Big talking point: Roles, rules and regs: what you need to do before 6 April

On 6 April new laws come into force, which increase protection for agency workers and aim to promote transparency in the supply chain. How will this affect you?

If you think repealing the Swedish derogation is something to do with securing visas for an ABBA tribute band, or that putting a KID in place is what you do with your children while you go to work, you need to read this article. As this magazine hits desks, you have about a week to ensure that you are up to speed with all the new rules concerning agency workers.

It’s not just changes to IR35 that are going to make an immediate difference. Other regulatory developments may have caused less controversy than IR35, but they include changes that need immediate action. And, while some will merely involve providing existing documents faster, or in a new format, others will involve more work – including finding out crucial data from third parties. If you haven’t started preparing yet, there’s no time to lose.

The changes

1. Repeal of Swedish derogation (pay between assignments) contracts

Agency workers will no longer be able to give up their right to equal pay with comparable permanent staff in return for a guaranteed rate of pay during gaps between roles. Instead, workers will qualify for equal pay after completing 12 weeks on the job. This is because the Agency Workers (Amendment) Regulations 2019 repeals regulations 10 and 11 of the Agency Workers Regulations 2010 (AWR).

This does not mean, however, that Swedish derogation contracts will automatically terminate on 6 April. The provision around workers waiving their right to equal pay will fall away, but the rest of the contract will remain valid and in force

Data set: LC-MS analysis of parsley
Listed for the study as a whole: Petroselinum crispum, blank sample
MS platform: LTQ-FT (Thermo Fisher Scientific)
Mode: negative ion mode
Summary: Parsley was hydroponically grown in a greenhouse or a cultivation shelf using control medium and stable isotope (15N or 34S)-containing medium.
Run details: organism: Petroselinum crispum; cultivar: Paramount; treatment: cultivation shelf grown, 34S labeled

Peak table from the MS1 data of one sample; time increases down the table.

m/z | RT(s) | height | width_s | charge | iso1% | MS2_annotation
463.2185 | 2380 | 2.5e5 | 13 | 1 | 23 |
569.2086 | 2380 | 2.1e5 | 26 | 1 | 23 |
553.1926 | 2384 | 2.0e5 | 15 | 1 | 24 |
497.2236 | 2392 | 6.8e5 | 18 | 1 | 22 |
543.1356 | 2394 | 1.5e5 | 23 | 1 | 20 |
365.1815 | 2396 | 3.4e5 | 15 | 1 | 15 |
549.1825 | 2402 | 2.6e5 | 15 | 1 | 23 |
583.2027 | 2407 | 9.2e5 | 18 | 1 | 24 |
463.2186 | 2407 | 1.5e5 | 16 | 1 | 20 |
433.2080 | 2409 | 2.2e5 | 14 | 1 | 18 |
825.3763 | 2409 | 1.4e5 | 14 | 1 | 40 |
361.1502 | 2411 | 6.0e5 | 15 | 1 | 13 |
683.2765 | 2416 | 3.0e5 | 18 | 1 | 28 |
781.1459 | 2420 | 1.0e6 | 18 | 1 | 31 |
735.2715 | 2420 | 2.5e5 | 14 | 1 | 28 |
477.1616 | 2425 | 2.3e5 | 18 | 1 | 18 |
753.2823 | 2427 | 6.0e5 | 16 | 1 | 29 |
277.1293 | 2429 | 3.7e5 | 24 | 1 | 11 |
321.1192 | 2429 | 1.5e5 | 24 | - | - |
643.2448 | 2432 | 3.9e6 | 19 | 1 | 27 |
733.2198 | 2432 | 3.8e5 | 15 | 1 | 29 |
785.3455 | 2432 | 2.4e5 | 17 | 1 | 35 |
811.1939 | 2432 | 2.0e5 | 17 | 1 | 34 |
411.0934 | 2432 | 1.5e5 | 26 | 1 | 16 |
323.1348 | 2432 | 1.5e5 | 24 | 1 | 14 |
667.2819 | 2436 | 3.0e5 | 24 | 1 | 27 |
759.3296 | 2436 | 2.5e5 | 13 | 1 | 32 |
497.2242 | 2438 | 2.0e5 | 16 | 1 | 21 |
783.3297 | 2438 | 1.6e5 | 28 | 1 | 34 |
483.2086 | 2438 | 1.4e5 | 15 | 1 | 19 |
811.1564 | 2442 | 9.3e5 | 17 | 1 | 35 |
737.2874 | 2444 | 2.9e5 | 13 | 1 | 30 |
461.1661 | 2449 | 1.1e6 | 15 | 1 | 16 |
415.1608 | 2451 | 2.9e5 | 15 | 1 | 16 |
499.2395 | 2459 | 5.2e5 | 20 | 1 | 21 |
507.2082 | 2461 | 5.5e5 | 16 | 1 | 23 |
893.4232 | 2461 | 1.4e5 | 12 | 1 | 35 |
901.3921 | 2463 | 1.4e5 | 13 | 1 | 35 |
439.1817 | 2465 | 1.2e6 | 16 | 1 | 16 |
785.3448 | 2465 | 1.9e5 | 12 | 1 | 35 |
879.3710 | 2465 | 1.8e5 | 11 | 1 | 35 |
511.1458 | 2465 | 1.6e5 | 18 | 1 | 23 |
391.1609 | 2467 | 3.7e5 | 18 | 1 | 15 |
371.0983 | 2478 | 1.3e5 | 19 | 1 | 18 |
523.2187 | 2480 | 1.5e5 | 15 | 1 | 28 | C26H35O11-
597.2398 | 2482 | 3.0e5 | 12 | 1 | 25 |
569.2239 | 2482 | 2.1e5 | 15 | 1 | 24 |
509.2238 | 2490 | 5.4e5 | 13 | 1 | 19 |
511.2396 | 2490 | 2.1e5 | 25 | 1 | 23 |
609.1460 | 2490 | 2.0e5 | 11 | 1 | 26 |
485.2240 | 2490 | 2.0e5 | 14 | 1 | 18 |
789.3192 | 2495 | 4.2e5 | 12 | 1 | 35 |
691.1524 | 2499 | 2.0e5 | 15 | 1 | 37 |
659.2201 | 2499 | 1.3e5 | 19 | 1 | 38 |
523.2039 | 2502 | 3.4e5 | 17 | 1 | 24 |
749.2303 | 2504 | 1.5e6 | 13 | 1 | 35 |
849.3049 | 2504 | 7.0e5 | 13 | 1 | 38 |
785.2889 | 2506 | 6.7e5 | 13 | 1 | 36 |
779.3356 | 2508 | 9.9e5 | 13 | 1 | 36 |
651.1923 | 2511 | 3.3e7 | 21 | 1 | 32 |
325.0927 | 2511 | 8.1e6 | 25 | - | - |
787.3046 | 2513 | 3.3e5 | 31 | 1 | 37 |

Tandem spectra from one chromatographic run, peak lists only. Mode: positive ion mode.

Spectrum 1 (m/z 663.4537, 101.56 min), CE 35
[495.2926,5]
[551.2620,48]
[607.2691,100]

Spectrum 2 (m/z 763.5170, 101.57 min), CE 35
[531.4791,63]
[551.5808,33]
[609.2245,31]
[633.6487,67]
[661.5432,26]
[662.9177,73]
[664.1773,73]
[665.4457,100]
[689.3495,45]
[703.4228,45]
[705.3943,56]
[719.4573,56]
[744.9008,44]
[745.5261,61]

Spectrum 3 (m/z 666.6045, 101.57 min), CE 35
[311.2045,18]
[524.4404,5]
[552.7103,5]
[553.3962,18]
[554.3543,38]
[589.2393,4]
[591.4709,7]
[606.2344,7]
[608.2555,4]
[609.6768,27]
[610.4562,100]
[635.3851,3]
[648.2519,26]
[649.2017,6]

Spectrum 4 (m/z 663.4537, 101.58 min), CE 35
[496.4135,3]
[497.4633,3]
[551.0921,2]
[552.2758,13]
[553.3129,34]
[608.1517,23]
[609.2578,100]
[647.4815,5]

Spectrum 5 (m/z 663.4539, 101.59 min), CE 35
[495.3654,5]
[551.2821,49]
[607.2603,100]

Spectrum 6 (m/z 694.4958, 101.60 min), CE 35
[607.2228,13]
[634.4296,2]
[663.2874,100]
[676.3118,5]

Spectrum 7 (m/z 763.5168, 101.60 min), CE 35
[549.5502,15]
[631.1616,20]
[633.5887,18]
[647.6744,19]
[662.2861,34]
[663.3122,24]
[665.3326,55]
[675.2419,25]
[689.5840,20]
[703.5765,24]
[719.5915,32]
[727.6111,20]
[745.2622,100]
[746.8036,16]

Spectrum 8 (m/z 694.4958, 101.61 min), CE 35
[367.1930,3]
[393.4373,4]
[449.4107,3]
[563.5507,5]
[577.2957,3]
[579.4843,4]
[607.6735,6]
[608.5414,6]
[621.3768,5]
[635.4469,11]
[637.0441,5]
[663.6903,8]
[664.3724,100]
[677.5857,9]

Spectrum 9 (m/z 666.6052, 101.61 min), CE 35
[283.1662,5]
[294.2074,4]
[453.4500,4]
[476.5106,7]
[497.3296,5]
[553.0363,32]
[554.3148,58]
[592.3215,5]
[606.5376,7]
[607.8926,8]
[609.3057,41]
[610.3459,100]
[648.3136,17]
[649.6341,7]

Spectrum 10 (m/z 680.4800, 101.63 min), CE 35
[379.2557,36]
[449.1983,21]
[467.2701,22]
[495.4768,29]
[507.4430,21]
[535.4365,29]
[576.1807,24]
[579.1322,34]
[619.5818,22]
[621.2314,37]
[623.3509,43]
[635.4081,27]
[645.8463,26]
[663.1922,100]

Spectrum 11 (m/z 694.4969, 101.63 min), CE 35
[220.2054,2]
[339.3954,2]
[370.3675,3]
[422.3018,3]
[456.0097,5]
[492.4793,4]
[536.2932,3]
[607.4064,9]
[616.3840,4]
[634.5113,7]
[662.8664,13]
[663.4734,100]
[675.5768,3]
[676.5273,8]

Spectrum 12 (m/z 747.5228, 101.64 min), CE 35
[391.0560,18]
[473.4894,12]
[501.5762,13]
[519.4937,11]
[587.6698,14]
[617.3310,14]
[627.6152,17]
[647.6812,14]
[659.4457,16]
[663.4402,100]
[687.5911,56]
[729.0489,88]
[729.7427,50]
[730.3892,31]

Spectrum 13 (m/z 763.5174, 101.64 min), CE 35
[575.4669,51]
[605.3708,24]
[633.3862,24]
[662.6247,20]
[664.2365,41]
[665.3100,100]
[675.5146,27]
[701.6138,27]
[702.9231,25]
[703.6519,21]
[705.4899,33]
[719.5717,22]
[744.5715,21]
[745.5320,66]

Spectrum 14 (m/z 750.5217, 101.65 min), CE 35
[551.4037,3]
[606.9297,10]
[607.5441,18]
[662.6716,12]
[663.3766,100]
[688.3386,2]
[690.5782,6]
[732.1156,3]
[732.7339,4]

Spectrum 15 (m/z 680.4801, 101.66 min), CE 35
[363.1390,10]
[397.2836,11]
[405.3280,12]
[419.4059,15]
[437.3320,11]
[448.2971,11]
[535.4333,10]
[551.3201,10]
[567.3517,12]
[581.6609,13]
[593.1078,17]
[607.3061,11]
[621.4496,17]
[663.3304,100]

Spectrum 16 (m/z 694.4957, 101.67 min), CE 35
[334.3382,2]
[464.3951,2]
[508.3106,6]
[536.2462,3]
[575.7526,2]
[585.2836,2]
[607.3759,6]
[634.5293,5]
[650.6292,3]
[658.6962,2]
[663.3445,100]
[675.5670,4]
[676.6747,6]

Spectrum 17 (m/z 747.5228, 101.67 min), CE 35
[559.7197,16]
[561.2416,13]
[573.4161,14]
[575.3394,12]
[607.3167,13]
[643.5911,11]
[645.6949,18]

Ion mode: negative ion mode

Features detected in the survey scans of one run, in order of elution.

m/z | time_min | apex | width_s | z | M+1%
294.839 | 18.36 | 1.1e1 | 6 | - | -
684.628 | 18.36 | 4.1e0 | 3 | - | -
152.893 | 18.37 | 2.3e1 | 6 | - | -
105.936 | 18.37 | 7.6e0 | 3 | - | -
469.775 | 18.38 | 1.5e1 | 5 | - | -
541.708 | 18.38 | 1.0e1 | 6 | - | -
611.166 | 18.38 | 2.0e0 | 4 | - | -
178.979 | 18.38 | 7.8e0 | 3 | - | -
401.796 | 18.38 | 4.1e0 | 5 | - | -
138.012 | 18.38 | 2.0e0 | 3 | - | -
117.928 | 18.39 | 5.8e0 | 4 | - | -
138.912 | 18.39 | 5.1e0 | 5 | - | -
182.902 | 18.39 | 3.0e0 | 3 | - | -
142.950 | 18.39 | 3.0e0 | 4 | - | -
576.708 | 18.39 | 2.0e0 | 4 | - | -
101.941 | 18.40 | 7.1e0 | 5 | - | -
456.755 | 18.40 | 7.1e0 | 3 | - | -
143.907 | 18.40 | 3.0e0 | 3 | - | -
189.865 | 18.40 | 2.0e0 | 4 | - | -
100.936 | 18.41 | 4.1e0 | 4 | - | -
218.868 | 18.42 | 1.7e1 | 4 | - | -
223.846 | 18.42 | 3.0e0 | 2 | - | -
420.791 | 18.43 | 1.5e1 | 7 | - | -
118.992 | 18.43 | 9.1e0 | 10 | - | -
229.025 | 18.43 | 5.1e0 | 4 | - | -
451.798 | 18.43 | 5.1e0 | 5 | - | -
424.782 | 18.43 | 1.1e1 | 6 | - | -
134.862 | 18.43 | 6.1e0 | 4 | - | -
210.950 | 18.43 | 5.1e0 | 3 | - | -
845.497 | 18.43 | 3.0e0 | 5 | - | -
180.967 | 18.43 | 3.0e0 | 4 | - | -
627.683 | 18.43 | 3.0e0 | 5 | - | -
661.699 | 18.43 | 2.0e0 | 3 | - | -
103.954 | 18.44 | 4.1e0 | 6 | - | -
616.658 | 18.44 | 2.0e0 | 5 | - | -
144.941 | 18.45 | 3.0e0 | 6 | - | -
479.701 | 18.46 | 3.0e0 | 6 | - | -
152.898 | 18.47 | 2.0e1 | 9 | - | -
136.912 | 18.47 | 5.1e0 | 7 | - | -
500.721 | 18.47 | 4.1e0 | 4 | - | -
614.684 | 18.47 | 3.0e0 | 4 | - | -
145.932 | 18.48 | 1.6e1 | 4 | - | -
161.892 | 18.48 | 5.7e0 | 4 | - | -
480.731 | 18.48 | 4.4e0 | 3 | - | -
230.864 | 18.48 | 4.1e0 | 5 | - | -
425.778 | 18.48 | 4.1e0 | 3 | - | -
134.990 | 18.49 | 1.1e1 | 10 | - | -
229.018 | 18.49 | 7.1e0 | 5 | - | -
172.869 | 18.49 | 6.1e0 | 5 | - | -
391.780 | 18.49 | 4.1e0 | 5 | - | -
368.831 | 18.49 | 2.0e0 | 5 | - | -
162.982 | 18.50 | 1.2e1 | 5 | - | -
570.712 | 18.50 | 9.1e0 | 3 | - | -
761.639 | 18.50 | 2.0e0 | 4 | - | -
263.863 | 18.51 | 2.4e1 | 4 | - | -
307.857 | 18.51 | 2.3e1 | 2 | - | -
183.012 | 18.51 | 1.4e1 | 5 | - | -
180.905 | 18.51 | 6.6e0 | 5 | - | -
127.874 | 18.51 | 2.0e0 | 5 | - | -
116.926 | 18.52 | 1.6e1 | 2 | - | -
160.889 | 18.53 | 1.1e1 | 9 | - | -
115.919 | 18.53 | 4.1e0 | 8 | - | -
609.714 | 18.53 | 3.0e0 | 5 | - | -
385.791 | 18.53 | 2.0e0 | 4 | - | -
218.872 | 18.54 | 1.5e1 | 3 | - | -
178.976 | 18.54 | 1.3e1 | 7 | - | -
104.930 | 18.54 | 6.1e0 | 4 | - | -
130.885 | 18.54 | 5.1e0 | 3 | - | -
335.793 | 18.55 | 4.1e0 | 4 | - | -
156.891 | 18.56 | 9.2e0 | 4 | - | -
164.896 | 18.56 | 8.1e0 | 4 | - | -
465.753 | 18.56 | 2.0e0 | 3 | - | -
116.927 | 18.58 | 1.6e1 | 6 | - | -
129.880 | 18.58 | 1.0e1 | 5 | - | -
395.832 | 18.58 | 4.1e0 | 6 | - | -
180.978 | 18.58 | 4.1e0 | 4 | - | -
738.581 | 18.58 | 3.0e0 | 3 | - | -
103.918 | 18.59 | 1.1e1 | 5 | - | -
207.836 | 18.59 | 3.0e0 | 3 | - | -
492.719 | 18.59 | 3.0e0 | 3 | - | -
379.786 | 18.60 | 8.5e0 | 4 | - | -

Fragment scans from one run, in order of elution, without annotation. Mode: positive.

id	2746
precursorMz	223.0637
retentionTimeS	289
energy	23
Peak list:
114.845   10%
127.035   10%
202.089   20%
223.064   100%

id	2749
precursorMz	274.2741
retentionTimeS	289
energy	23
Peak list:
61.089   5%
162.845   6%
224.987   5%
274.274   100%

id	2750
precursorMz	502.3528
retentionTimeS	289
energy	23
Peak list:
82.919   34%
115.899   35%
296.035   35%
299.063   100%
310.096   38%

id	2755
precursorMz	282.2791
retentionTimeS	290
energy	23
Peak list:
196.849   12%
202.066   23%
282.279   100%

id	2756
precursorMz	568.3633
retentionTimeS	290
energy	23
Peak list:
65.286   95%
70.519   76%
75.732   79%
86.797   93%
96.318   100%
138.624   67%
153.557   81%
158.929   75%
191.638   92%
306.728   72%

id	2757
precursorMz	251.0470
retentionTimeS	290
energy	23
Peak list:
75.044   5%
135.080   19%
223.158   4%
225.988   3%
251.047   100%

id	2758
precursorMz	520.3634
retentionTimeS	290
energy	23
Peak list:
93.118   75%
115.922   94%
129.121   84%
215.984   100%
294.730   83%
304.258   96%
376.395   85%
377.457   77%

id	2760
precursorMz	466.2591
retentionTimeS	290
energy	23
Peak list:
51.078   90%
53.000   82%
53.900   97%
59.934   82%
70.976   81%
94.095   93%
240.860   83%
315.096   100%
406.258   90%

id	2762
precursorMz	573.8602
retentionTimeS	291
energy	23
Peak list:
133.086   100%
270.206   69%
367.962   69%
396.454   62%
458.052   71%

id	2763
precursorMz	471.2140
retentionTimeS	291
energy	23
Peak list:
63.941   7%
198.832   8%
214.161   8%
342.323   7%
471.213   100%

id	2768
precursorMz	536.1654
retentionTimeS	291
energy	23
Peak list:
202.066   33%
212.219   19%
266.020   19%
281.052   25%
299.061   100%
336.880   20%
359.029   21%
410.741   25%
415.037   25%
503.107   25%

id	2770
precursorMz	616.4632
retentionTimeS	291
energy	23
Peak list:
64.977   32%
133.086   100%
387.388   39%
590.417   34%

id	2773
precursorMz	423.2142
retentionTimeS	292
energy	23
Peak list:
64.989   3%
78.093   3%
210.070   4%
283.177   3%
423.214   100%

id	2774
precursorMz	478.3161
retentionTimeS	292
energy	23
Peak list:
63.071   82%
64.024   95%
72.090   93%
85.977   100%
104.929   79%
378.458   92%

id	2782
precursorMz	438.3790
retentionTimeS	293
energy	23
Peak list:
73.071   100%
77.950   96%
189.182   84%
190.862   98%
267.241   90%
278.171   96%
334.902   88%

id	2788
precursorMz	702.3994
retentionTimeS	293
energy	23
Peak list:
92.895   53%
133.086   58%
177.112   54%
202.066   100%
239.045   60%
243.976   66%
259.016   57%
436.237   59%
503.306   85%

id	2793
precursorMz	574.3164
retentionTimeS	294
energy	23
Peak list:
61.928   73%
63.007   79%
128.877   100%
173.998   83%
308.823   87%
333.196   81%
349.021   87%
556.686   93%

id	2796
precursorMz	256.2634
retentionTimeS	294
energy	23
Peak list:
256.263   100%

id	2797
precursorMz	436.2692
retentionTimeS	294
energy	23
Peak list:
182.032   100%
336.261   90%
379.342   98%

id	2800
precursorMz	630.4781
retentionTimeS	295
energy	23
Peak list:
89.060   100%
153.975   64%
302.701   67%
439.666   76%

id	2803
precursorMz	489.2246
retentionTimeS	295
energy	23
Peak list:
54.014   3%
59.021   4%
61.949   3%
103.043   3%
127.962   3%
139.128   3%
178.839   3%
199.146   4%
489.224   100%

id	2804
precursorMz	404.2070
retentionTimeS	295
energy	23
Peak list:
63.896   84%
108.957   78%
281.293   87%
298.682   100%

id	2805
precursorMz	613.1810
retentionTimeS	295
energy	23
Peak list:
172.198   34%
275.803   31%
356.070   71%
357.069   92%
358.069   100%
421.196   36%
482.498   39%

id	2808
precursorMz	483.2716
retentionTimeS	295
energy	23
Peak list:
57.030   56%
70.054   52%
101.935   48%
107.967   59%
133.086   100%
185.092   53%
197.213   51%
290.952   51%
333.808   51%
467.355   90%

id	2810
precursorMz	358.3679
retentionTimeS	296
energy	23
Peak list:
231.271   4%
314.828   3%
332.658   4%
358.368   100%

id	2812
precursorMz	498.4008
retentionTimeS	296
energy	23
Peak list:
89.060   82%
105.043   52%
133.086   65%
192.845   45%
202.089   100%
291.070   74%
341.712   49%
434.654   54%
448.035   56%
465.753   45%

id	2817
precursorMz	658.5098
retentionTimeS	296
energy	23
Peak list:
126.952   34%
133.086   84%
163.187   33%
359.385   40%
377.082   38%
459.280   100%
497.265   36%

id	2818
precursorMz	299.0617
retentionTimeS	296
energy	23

unless it is terminated by agreement in advance.

What you need to do now

Agencies using these contracts must decide the best way to manage them in future. In the short term, they must supply a written statement to all workers with Swedish derogation contracts that won’t be terminated by the 6 April confirming that they are entitled to equal pay under the AWR. This must be done by 30 April.

2. Holiday pay reference period

The period referred to when calculating holiday pay for workers with irregular hours will increase from 12 to 52 weeks. The maximum time that this can be applied retrospectively is capped at 104 weeks.

The reference period applies to workers whose pay varies because:

a. they do not have normal working hours, or

b. they have normal working hours, but their working days or times change every week.

If a worker has not yet worked for 52 weeks, the reference period is the total number of weeks they have worked.

The change means that workers should get the same pay when on leave as they would if they were working. It will particularly benefit workers who typically take leave at quieter times of the year when the average weekly pay is lower.

3. Written statements

Several changes relate to the requirement to provide written statements of the main terms and conditions of employment, or ‘particulars’.

a) The right to receive a written statement will be extended from employees to all workers (including temporary workers).